It is ironic that the Republican Party, which historically is viewed as the most flag-waving political party, should oppose immigration reform as well as obstructing the President’s call for emergency funds to deal with the migrant crisis at hand. Perhaps this is just another manifestation of using immigration reform as a chimera, a political means of diverting attention from real issues while, at the same time, sending an appealing message to the most recalcitrant base of Tea Party Republicans. As one Democratic representative pointed out on national news, Speaker Boehner (R-Ohio) could cancel the upcoming recess of the House to vote on appropriating supplemental funds the Administration needs to address the migrant crisis.
Mr. Boehner has little incentive to keep the House in session as he helps his fellow Republicans ramp up for the November mid-term elections. He wants to paint the picture of a President doing nothing; while obscuring the fact that it is Mr. Boehner who must bring a bill to the floor that enables the President to act. At the same time, President Obama says his hands are tied without enabling legislation from Congress--to wit, the House--giving him supplemental funding plus authorization to federalize the Texas National Guard for border duty.
The governor of Texas has the constitutional authority to call out his state's national guard for two years, should he deem it necessary. Governor Perry, despite his statements, has the ability to do this at any time; he does not have to wait for the President to do it and he claims an immediate need. Of course, Perry's real reason is that he doesn't want to pay for the Guard's activation and deployment. He wants Washington to fund it.
President Obama lost an opportunity for demonstrating leadership when he declined going to the banks of the Rio Grande last week. He ignored the power of a symbolic President-in-charge, even though he had members of his Administration working locally with the Texas-based resources trying to handle the crisis. Being a symbol is a requirement that many CEOs ignore, dislike or distain. There is no one else, however, to whom the average person can look during a time of crisis. It is expected that there would be resources already working to alleviate the crisis, but the visual symbol of caring cannot be delegated or assumed to be known. This was a mistake not to go.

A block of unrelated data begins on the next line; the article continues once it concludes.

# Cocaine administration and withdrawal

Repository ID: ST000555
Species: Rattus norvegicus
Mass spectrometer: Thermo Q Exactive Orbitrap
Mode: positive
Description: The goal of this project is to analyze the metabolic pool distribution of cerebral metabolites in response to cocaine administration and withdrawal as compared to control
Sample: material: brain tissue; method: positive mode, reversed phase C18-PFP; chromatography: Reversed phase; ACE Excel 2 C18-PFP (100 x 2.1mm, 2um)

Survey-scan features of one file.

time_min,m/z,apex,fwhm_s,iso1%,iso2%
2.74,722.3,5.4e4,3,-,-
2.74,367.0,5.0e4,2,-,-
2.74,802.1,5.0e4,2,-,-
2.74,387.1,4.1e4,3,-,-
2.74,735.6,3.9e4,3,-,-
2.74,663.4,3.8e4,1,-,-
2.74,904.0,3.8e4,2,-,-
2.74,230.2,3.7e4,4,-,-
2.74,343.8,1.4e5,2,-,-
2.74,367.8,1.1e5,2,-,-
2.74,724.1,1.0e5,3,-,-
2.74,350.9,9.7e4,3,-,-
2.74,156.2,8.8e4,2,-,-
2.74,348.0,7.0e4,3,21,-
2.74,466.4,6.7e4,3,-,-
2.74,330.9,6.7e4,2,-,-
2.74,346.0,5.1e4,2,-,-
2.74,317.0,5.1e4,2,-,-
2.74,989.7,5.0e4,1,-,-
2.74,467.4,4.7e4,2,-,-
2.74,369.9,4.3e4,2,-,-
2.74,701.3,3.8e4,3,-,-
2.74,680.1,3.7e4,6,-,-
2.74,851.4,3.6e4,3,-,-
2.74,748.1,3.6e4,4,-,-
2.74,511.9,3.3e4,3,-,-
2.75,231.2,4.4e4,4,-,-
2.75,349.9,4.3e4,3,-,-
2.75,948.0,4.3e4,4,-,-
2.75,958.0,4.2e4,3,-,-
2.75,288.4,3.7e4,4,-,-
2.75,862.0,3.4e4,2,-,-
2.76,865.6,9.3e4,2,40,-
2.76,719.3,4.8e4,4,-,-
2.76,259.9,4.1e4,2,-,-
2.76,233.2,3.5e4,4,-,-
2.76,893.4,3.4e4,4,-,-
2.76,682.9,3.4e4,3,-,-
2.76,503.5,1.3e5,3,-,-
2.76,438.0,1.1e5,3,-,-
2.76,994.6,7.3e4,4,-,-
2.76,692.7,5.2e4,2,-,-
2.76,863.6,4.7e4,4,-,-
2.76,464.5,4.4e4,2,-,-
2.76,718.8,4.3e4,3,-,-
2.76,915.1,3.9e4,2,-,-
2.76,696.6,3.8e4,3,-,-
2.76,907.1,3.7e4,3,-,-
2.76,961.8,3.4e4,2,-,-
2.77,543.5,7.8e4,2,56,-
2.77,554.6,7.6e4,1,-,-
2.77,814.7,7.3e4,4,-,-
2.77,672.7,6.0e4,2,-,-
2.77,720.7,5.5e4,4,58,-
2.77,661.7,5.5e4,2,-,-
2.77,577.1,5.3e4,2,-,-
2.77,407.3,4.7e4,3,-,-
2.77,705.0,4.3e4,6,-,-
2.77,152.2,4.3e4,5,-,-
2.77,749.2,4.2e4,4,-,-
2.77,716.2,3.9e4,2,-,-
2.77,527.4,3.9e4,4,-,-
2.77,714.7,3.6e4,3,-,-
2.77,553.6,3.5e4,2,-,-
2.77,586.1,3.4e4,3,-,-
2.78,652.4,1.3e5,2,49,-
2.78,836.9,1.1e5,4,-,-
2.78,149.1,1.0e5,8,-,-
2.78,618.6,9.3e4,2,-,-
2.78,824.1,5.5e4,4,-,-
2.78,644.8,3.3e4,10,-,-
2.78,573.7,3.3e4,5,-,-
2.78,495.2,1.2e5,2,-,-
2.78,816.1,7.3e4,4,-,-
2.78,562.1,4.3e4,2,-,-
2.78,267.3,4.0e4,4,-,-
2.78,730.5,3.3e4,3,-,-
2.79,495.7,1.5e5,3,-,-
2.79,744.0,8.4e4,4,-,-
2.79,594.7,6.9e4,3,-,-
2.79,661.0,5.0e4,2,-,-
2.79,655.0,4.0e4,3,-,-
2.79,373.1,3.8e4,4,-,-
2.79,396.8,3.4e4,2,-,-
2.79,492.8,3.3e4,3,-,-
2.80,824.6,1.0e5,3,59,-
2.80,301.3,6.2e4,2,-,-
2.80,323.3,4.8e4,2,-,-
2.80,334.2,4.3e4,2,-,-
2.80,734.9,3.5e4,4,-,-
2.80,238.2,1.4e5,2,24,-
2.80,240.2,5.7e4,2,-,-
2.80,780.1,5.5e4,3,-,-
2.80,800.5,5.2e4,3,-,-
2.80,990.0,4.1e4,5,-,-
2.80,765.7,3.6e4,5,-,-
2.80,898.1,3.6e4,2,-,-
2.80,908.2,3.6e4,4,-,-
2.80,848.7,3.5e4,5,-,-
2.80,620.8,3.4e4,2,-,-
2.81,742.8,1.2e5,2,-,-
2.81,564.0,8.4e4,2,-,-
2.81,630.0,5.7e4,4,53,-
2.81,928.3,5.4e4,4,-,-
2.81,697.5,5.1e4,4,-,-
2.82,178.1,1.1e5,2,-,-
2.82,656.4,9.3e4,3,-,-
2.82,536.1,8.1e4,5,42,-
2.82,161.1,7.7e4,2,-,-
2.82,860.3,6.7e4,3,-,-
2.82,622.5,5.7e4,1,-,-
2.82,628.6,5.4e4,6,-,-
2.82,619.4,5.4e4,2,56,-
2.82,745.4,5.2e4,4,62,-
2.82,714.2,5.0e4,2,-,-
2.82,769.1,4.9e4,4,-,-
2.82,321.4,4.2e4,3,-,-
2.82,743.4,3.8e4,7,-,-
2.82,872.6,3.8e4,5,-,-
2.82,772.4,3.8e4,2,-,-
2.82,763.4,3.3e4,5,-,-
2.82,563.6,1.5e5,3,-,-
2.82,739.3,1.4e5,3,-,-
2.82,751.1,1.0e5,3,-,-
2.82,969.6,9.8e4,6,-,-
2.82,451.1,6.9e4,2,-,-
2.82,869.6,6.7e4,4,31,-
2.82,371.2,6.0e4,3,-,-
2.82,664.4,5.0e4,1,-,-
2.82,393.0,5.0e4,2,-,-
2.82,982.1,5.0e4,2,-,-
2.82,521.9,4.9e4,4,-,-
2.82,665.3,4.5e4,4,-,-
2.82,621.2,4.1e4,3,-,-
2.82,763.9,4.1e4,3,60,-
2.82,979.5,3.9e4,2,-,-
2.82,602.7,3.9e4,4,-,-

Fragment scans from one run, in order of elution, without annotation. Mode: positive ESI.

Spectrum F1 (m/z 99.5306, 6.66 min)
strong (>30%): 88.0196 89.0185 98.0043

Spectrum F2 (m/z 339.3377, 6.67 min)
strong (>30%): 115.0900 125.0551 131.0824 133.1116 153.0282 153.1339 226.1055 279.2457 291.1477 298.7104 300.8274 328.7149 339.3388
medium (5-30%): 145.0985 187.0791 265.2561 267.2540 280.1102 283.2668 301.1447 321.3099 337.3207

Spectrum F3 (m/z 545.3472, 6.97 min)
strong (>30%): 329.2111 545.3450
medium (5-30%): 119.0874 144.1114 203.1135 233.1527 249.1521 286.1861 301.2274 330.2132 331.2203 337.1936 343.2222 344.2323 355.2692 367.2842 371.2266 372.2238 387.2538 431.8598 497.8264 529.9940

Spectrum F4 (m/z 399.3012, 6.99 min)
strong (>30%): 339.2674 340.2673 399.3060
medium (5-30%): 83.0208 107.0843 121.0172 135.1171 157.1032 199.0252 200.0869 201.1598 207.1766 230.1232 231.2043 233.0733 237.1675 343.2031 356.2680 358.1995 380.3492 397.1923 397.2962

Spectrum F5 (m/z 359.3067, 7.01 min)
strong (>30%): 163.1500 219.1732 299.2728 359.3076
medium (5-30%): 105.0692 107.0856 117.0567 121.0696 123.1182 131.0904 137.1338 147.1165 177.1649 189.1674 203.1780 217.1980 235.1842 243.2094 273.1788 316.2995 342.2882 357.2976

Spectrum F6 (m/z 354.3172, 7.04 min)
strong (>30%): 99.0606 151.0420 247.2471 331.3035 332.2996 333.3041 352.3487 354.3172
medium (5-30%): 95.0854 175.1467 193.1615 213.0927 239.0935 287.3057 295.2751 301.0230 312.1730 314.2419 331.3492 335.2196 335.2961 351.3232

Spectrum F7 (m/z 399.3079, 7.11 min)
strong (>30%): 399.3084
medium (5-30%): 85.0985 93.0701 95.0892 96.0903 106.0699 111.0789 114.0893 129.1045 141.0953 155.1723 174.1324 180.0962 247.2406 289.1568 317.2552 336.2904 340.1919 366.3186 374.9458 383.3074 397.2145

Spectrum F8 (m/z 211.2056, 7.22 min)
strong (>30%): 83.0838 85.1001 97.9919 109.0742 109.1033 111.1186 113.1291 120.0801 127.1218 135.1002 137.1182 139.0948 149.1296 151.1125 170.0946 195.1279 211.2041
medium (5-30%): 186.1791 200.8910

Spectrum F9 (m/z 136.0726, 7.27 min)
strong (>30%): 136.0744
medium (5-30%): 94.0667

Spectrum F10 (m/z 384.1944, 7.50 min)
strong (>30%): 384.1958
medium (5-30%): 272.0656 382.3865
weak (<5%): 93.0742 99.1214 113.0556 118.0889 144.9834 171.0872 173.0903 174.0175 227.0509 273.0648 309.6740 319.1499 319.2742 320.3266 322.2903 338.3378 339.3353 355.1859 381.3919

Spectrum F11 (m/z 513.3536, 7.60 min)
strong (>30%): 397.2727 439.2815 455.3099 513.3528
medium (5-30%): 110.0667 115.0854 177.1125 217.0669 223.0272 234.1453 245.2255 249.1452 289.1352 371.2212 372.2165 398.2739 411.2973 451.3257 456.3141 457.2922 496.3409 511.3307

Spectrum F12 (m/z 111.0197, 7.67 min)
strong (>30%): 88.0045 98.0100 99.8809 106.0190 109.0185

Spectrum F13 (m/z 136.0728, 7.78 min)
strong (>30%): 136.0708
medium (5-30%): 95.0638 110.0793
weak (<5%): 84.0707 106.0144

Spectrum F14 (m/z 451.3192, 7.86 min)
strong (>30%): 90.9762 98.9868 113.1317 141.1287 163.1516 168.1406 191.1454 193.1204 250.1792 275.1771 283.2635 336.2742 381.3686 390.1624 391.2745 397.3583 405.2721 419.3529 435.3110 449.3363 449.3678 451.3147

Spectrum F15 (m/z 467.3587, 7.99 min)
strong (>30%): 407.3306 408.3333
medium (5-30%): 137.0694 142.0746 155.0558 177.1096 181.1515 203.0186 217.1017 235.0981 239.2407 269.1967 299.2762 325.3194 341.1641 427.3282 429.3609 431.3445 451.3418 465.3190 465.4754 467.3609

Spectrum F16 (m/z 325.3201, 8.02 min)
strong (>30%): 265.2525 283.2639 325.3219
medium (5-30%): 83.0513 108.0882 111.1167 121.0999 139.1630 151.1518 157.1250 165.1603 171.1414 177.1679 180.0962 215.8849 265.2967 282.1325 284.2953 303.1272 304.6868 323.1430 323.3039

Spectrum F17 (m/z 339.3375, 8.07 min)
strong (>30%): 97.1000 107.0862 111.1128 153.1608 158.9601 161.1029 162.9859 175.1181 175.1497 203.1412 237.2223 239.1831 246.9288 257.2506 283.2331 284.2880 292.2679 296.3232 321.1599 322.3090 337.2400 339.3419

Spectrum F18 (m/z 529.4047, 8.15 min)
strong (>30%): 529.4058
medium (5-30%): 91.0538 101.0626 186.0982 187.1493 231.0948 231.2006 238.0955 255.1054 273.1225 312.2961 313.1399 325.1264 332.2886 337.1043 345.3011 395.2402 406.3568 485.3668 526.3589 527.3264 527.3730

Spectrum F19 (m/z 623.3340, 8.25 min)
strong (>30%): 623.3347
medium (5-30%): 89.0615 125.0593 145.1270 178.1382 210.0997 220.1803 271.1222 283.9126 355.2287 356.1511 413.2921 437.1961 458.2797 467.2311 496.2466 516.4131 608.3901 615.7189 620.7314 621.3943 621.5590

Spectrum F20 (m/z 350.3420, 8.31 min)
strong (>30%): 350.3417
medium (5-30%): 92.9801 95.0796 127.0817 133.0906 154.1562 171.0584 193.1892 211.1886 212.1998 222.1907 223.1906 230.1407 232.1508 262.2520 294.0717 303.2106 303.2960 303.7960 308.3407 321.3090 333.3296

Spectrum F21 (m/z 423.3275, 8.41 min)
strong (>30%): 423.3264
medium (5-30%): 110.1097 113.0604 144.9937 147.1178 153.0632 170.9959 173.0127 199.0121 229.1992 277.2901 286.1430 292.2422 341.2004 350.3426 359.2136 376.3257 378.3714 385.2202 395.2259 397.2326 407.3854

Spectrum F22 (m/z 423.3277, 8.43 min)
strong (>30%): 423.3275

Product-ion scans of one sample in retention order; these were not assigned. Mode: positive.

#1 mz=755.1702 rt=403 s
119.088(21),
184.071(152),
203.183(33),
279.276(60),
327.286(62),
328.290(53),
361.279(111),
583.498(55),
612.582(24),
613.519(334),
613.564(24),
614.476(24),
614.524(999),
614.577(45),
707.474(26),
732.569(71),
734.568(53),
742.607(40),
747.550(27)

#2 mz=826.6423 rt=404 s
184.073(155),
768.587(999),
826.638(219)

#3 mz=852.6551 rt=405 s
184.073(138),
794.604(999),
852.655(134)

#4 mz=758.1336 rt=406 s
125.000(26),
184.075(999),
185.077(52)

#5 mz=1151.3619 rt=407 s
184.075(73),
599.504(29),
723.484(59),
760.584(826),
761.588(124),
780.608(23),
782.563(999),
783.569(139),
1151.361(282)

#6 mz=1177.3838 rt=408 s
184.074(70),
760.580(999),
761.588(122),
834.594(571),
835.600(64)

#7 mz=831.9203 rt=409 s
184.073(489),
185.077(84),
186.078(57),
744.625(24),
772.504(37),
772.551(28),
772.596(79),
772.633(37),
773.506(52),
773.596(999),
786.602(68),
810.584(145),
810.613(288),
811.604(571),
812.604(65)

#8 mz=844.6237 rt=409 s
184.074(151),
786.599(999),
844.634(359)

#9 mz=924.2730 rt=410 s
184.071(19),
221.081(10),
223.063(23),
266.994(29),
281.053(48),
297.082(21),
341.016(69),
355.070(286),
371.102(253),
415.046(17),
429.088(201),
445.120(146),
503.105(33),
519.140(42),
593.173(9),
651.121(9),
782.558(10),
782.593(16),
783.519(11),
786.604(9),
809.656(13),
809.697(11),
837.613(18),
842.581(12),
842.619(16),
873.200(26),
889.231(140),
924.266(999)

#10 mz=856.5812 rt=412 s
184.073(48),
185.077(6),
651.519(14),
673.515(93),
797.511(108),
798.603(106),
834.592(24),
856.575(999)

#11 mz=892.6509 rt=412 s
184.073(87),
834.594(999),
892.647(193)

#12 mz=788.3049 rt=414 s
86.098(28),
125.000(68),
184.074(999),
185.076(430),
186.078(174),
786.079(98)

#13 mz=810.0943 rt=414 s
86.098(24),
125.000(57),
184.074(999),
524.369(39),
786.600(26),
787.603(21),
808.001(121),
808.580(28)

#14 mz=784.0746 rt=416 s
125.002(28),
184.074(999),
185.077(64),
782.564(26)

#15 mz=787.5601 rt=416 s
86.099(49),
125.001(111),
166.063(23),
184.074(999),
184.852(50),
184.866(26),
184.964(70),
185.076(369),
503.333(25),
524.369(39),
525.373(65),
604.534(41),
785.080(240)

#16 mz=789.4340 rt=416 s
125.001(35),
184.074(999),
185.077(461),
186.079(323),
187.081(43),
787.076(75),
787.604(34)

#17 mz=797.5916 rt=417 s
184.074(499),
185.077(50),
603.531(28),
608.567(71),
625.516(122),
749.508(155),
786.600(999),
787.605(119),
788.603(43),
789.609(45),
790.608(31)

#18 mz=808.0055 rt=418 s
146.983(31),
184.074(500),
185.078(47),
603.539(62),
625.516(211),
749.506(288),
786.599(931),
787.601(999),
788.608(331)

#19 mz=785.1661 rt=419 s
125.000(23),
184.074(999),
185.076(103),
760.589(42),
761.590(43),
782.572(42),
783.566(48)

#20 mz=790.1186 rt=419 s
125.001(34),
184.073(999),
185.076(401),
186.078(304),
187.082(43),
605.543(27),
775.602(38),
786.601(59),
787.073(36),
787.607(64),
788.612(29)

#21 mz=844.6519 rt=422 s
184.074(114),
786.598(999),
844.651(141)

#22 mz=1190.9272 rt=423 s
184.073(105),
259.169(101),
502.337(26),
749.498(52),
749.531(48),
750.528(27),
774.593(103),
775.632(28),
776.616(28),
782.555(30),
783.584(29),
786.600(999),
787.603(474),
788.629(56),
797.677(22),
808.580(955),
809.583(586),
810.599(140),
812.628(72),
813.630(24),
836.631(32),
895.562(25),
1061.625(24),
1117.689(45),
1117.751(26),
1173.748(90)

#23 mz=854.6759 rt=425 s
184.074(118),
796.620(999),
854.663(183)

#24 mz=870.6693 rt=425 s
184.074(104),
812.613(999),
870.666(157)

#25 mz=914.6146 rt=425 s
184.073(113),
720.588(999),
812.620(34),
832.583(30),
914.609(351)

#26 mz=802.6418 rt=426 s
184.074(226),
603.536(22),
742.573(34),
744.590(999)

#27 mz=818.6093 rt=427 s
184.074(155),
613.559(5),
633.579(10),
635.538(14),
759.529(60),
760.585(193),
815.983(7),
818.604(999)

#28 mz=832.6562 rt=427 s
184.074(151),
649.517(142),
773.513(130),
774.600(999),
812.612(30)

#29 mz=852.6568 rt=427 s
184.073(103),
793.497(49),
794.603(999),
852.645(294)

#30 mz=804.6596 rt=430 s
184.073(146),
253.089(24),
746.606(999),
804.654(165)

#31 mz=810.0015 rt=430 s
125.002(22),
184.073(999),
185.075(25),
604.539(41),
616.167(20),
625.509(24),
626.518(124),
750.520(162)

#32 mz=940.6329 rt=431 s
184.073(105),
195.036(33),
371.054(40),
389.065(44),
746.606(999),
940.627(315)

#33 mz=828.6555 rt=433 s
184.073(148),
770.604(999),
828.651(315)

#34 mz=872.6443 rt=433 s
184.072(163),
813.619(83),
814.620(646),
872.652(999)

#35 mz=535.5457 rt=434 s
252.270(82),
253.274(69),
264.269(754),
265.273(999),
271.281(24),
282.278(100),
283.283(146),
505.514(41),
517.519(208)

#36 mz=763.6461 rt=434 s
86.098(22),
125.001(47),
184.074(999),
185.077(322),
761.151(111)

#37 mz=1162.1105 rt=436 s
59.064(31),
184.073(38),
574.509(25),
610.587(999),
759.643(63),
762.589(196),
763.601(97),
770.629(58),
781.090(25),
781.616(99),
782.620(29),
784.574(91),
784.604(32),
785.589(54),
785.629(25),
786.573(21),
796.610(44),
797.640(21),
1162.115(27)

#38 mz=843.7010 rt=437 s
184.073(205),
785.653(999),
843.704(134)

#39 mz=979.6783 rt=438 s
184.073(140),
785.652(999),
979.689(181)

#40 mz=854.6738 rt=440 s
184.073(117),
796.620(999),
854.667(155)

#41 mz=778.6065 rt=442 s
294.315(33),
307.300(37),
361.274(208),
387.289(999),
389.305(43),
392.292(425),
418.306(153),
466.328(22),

Potential acts are not all reliant on action in the House. The President could call for a convening of the Organization of American States (OAS) to deal collectively with the crisis of migrations from three of its members into other countries. As is sometimes pointed out, the crisis of migration of women and children from Honduras, El Salvador and Guatemala has hit other countries in Central and South America.
Why should not all affected countries meet to discuss the reasons behind migration and potential means of addressing same. There may be opportunities for foreign aid going to countries most affected by this migration and those funds might be more effective than establishing domestic responses within the United States. There may be other diplomatic initiatives through the United Nations. So far, the Administration has viewed the migrant crisis as a domestic, US issue rather than a regional phenomenon to which multiple nations can combine to respond.
Maybe the White House staff need their butts kicked to acknowledge that there are two and a half years left in President Obama's term of office. There is still so much to do.